Starting on September 17, 2017, several provinces of Rwanda have been struck by severe storms and rain, causing major damage, taking several lives and forcing people out of their homes.
The unfortunate event began at around 15:30 local time in provinces Nyamasheke, Rusizi, Huye and Bugesera, Ngoma, Kirehe, Gicumbi, and Rubavu and Nyabihu, heavy rain and wind destroying farms, houses and other property by the common people of these areas.
Storms brought more damage in Rusizi, Nyamasheke, Ngom and Bugesera, and Huye than in other affected areas. What makes this disaster even worse, is the fact that Rwandans already faced similar catastrophic event this year.
This time, Rwandan Red Cross Society was ready to take action immediately after the first winds and raindrops hit the area. Unfortunately, they could only do so much and the storms killed 3 people and injured 24. The survivors have been relocated to safe locations, though left without homes, or any life belongings, just what they could take in a hurry with them, during the evacuation.
According to data from a rapid assessment conducted by Rwanda Red Cross staff and volunteers, it is estimated that 5 850 people from 1 170 households have been affected by heavy winds and out of them 640 families are now homeless and classified as most vulnerable.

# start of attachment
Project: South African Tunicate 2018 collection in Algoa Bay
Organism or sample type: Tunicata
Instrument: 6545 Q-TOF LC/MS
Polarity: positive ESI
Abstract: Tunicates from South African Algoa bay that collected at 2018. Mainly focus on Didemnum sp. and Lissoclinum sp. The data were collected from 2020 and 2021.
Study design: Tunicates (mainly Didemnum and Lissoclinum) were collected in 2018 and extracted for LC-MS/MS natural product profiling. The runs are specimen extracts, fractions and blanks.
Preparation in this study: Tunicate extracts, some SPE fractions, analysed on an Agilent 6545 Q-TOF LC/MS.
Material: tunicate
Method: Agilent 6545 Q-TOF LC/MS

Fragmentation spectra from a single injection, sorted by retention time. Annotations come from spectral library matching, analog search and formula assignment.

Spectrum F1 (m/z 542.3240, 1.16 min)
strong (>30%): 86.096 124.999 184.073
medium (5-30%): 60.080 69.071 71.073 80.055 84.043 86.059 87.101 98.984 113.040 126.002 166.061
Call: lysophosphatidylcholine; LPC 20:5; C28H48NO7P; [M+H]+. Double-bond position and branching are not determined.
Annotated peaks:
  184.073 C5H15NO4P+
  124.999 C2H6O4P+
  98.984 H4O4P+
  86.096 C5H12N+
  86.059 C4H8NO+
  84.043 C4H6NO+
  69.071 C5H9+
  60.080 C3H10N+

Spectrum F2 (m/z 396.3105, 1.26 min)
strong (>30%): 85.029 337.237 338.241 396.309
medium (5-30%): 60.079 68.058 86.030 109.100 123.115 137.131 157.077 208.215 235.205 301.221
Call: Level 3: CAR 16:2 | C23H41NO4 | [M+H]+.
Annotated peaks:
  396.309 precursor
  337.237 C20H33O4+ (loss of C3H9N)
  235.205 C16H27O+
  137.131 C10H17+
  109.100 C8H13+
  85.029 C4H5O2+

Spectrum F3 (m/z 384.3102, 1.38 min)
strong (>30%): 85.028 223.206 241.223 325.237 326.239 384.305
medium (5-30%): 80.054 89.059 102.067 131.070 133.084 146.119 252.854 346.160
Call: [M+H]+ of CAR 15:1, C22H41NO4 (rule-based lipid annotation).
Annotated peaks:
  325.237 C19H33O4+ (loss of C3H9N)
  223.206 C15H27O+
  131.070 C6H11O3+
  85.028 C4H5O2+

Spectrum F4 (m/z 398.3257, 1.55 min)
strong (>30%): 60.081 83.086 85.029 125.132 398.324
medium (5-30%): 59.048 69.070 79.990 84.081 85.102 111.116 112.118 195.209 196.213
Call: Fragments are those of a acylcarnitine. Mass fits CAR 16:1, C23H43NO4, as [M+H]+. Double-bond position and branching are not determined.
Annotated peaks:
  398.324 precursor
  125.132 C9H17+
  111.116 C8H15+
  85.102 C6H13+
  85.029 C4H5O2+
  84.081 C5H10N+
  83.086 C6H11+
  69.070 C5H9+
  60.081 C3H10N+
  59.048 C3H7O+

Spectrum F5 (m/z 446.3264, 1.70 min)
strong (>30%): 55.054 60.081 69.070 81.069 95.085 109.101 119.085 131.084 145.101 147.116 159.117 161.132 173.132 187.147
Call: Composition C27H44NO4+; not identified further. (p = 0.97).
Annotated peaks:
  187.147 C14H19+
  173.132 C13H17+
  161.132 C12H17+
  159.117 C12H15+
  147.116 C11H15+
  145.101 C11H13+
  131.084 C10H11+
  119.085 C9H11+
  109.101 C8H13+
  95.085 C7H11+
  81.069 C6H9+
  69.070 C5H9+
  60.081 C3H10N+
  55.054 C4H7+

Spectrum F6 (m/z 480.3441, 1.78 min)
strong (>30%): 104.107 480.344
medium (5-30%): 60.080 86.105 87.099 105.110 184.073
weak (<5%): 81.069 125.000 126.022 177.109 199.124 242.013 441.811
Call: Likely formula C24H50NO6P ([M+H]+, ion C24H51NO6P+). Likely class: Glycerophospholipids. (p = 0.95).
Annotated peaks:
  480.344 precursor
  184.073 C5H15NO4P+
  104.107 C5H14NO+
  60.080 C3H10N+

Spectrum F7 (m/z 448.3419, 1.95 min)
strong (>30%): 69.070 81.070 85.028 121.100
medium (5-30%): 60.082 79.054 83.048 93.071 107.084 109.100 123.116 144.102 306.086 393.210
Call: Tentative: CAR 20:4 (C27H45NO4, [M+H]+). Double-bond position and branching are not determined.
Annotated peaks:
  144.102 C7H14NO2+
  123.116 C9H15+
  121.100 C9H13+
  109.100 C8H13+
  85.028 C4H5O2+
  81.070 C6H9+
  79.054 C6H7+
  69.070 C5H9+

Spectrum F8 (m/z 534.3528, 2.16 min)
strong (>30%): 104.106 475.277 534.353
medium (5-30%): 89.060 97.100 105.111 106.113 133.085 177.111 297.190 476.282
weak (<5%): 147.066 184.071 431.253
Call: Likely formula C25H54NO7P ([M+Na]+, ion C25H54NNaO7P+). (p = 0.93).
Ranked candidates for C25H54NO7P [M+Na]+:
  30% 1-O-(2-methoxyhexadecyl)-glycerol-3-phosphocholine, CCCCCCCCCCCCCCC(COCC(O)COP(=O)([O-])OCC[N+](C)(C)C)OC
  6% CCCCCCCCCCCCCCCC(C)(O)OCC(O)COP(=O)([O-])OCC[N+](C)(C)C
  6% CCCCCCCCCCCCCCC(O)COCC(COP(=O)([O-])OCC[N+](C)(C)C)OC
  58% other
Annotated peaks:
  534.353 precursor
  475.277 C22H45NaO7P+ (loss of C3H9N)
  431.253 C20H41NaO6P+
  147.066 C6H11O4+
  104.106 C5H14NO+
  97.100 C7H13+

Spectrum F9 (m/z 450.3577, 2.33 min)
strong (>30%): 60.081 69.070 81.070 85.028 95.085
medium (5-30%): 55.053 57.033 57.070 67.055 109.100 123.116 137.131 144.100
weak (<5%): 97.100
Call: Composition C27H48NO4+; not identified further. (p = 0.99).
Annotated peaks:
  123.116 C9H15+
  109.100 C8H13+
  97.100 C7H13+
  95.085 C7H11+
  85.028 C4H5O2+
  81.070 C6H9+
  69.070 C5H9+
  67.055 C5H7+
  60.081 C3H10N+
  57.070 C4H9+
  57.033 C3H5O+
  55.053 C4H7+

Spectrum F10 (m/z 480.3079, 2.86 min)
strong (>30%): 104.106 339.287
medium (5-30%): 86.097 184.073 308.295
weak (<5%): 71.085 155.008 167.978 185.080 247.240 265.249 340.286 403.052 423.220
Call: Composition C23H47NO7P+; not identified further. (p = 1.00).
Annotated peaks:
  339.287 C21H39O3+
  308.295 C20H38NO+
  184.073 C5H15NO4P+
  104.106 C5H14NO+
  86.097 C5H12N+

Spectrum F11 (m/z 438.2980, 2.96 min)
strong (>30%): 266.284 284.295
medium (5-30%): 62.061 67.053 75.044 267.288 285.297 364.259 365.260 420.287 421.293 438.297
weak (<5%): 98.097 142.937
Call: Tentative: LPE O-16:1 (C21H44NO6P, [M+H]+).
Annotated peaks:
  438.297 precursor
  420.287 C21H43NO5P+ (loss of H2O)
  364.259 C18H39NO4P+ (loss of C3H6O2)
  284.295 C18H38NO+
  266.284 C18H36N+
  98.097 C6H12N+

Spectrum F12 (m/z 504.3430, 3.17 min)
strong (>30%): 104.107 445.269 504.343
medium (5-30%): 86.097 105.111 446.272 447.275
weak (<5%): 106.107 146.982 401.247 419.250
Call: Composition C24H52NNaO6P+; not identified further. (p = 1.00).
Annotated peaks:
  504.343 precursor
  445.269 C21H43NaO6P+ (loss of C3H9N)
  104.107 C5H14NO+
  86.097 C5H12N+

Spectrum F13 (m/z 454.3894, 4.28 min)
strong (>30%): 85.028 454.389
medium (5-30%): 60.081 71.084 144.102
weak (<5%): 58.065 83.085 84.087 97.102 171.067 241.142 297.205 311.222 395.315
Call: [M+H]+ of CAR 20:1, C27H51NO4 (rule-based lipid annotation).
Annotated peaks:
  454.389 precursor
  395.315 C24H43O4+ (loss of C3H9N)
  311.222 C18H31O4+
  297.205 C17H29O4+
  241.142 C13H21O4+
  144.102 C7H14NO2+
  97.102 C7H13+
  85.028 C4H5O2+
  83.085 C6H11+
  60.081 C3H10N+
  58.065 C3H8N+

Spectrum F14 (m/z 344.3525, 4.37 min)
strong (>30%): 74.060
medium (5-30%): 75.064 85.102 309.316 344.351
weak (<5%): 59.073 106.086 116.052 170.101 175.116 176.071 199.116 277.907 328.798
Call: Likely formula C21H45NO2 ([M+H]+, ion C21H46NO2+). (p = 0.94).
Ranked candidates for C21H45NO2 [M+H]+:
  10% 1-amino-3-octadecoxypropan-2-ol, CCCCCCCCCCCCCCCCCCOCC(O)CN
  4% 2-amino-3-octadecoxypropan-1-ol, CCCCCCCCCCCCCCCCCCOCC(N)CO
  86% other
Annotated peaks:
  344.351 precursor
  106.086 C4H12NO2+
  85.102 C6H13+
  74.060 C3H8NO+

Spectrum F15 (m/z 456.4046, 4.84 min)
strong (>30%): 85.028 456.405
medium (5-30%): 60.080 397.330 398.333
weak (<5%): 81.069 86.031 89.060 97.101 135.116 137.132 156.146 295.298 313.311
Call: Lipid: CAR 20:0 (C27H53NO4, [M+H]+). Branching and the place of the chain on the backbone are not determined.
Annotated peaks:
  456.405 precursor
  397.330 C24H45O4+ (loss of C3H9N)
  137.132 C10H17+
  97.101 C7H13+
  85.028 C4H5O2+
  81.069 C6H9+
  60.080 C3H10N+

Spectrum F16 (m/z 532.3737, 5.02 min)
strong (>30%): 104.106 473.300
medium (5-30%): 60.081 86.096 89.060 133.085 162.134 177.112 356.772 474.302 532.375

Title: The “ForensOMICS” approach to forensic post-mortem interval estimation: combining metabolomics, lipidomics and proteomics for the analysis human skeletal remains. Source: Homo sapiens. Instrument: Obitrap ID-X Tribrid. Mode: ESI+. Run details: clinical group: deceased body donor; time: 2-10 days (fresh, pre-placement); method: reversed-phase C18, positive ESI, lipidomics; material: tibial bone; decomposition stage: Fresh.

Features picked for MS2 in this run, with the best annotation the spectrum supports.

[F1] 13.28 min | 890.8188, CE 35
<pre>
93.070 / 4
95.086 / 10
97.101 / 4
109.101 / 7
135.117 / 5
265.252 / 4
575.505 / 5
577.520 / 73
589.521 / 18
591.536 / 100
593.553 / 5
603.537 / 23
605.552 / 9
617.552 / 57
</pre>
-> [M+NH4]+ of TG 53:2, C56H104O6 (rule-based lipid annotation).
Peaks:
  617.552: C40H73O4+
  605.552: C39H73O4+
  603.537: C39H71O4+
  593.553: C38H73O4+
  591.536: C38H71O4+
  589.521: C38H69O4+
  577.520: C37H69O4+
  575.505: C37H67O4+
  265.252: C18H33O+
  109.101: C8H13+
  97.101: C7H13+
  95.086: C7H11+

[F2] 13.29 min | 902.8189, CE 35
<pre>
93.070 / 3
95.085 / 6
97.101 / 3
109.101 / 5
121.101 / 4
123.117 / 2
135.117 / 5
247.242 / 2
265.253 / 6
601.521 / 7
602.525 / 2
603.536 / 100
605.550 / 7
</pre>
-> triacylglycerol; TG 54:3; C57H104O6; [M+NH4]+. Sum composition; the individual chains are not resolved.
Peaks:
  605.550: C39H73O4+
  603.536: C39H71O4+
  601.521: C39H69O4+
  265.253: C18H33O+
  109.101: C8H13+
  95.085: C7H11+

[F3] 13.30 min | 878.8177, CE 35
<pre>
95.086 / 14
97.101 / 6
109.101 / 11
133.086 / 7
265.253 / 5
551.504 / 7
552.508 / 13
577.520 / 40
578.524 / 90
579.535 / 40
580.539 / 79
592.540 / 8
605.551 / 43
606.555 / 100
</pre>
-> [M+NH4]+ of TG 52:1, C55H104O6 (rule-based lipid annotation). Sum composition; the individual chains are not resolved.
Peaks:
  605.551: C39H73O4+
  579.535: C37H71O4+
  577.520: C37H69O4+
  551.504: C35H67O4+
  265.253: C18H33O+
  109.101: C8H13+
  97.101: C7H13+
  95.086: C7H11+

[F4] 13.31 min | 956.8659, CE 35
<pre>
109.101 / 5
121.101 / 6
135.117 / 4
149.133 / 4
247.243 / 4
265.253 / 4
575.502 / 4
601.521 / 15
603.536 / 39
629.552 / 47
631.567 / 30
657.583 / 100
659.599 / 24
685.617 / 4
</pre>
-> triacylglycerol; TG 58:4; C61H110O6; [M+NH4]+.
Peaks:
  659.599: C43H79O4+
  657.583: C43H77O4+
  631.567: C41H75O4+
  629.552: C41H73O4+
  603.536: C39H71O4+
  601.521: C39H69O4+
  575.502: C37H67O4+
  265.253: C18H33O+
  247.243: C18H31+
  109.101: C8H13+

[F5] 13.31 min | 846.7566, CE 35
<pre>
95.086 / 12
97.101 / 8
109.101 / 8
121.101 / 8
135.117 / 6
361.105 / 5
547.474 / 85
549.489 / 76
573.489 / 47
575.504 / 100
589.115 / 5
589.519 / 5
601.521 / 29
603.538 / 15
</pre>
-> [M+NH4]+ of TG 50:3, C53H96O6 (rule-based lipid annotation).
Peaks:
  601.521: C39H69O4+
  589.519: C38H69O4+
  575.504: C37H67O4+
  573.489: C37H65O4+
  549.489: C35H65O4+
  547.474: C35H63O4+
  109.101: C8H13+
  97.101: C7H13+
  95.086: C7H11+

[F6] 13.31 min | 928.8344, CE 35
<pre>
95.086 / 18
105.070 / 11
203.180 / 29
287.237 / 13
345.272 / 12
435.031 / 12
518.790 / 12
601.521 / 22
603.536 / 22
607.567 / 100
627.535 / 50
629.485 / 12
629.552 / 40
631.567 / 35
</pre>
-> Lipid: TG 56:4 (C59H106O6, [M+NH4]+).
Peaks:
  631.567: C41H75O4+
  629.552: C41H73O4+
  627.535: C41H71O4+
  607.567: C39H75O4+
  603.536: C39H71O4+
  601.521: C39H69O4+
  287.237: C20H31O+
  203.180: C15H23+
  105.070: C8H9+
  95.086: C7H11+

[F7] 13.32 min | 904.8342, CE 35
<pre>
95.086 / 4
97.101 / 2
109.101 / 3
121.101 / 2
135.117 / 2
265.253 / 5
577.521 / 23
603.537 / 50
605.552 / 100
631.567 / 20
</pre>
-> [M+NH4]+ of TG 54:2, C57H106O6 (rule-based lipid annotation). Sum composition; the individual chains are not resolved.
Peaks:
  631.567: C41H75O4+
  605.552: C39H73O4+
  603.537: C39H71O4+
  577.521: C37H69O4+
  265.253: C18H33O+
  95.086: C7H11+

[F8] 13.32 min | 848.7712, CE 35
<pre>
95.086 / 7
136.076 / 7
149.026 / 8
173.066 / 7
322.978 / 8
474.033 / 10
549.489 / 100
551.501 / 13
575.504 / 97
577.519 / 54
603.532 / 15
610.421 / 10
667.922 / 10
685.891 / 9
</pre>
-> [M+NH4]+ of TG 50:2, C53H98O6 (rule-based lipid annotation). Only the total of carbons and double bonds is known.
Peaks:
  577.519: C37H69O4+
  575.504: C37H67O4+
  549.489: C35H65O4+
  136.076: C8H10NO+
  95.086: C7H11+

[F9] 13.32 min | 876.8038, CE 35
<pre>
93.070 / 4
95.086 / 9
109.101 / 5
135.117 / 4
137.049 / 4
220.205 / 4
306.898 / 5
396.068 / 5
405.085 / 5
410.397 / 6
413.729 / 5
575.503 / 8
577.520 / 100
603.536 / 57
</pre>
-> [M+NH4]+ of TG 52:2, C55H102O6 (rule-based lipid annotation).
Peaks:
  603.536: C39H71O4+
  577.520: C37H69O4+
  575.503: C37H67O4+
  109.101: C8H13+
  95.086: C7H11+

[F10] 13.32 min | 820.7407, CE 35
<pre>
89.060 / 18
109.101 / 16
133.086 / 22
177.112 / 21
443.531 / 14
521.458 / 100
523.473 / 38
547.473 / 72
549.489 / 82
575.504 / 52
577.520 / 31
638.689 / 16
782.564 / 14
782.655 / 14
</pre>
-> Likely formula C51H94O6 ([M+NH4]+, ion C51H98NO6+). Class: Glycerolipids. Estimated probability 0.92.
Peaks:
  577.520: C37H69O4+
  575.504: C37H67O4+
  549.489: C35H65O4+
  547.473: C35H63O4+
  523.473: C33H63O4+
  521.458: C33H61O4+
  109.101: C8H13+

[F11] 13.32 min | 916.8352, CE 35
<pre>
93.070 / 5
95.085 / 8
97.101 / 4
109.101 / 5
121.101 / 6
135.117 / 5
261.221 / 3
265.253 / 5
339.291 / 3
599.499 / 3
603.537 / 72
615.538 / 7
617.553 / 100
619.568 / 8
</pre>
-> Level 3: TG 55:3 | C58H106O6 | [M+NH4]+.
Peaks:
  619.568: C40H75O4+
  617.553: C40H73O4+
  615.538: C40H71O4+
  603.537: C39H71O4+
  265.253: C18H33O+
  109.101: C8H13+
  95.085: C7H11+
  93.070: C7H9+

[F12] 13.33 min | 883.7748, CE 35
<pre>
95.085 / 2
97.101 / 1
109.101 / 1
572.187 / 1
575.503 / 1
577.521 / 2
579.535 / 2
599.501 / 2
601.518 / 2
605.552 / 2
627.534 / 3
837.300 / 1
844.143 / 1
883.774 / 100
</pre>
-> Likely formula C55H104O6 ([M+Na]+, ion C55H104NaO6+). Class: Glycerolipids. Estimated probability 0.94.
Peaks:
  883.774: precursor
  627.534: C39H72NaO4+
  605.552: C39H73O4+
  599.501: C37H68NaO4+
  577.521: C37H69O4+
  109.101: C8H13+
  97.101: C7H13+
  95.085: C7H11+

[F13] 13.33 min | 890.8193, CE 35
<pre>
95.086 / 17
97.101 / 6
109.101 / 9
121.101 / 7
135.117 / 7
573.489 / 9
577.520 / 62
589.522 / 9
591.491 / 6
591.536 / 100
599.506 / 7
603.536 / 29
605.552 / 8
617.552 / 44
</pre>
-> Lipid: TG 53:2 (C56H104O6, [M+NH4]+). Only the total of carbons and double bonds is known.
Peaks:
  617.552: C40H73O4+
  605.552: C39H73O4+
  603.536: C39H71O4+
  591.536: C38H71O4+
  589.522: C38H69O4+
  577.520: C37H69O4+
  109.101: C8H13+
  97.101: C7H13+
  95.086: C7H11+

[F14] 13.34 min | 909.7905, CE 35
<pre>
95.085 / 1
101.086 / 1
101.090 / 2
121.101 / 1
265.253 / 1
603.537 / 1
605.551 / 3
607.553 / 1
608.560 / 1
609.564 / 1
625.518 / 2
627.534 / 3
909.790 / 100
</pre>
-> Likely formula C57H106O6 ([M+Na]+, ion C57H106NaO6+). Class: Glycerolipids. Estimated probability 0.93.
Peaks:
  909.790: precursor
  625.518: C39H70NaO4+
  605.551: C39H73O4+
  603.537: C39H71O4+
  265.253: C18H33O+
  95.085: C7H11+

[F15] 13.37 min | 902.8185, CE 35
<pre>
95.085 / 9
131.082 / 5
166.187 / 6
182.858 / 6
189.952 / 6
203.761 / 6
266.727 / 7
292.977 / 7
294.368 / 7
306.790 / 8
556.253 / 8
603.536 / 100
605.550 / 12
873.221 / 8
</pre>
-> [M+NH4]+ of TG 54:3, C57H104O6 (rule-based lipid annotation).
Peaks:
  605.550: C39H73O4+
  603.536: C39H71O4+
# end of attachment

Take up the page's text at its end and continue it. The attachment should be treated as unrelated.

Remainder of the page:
The affected families are currently accommodated in the nearby communities after their homes were damaged and a variety of household materials, shelters and clothing destroyed, leaving the affected population without basic necessities and means. Household bedding materials were also destroyed, creating the need for blankets, sleeping mats and other essential non-food items.
It has been reported that an estimated of 1 024 ha (2 530 acres) of mixed crops (including banana trees and cassava plants) were destroyed, and household food stocks were completely damaged. As a result, a lack of access to food stuff presents a situation that may result in short-term food insecurity, especially for chronically ill people, the elderly, female-headed households, lactating mothers and under-five children, pregnant women, and single parents.
Furthermore, latrines and other sanitation infrastructure were also destroyed, increasing the risk of diseases outbreak, particularly during the current rainy season.
Featured image: Kigali flood, Rwanda (file photo).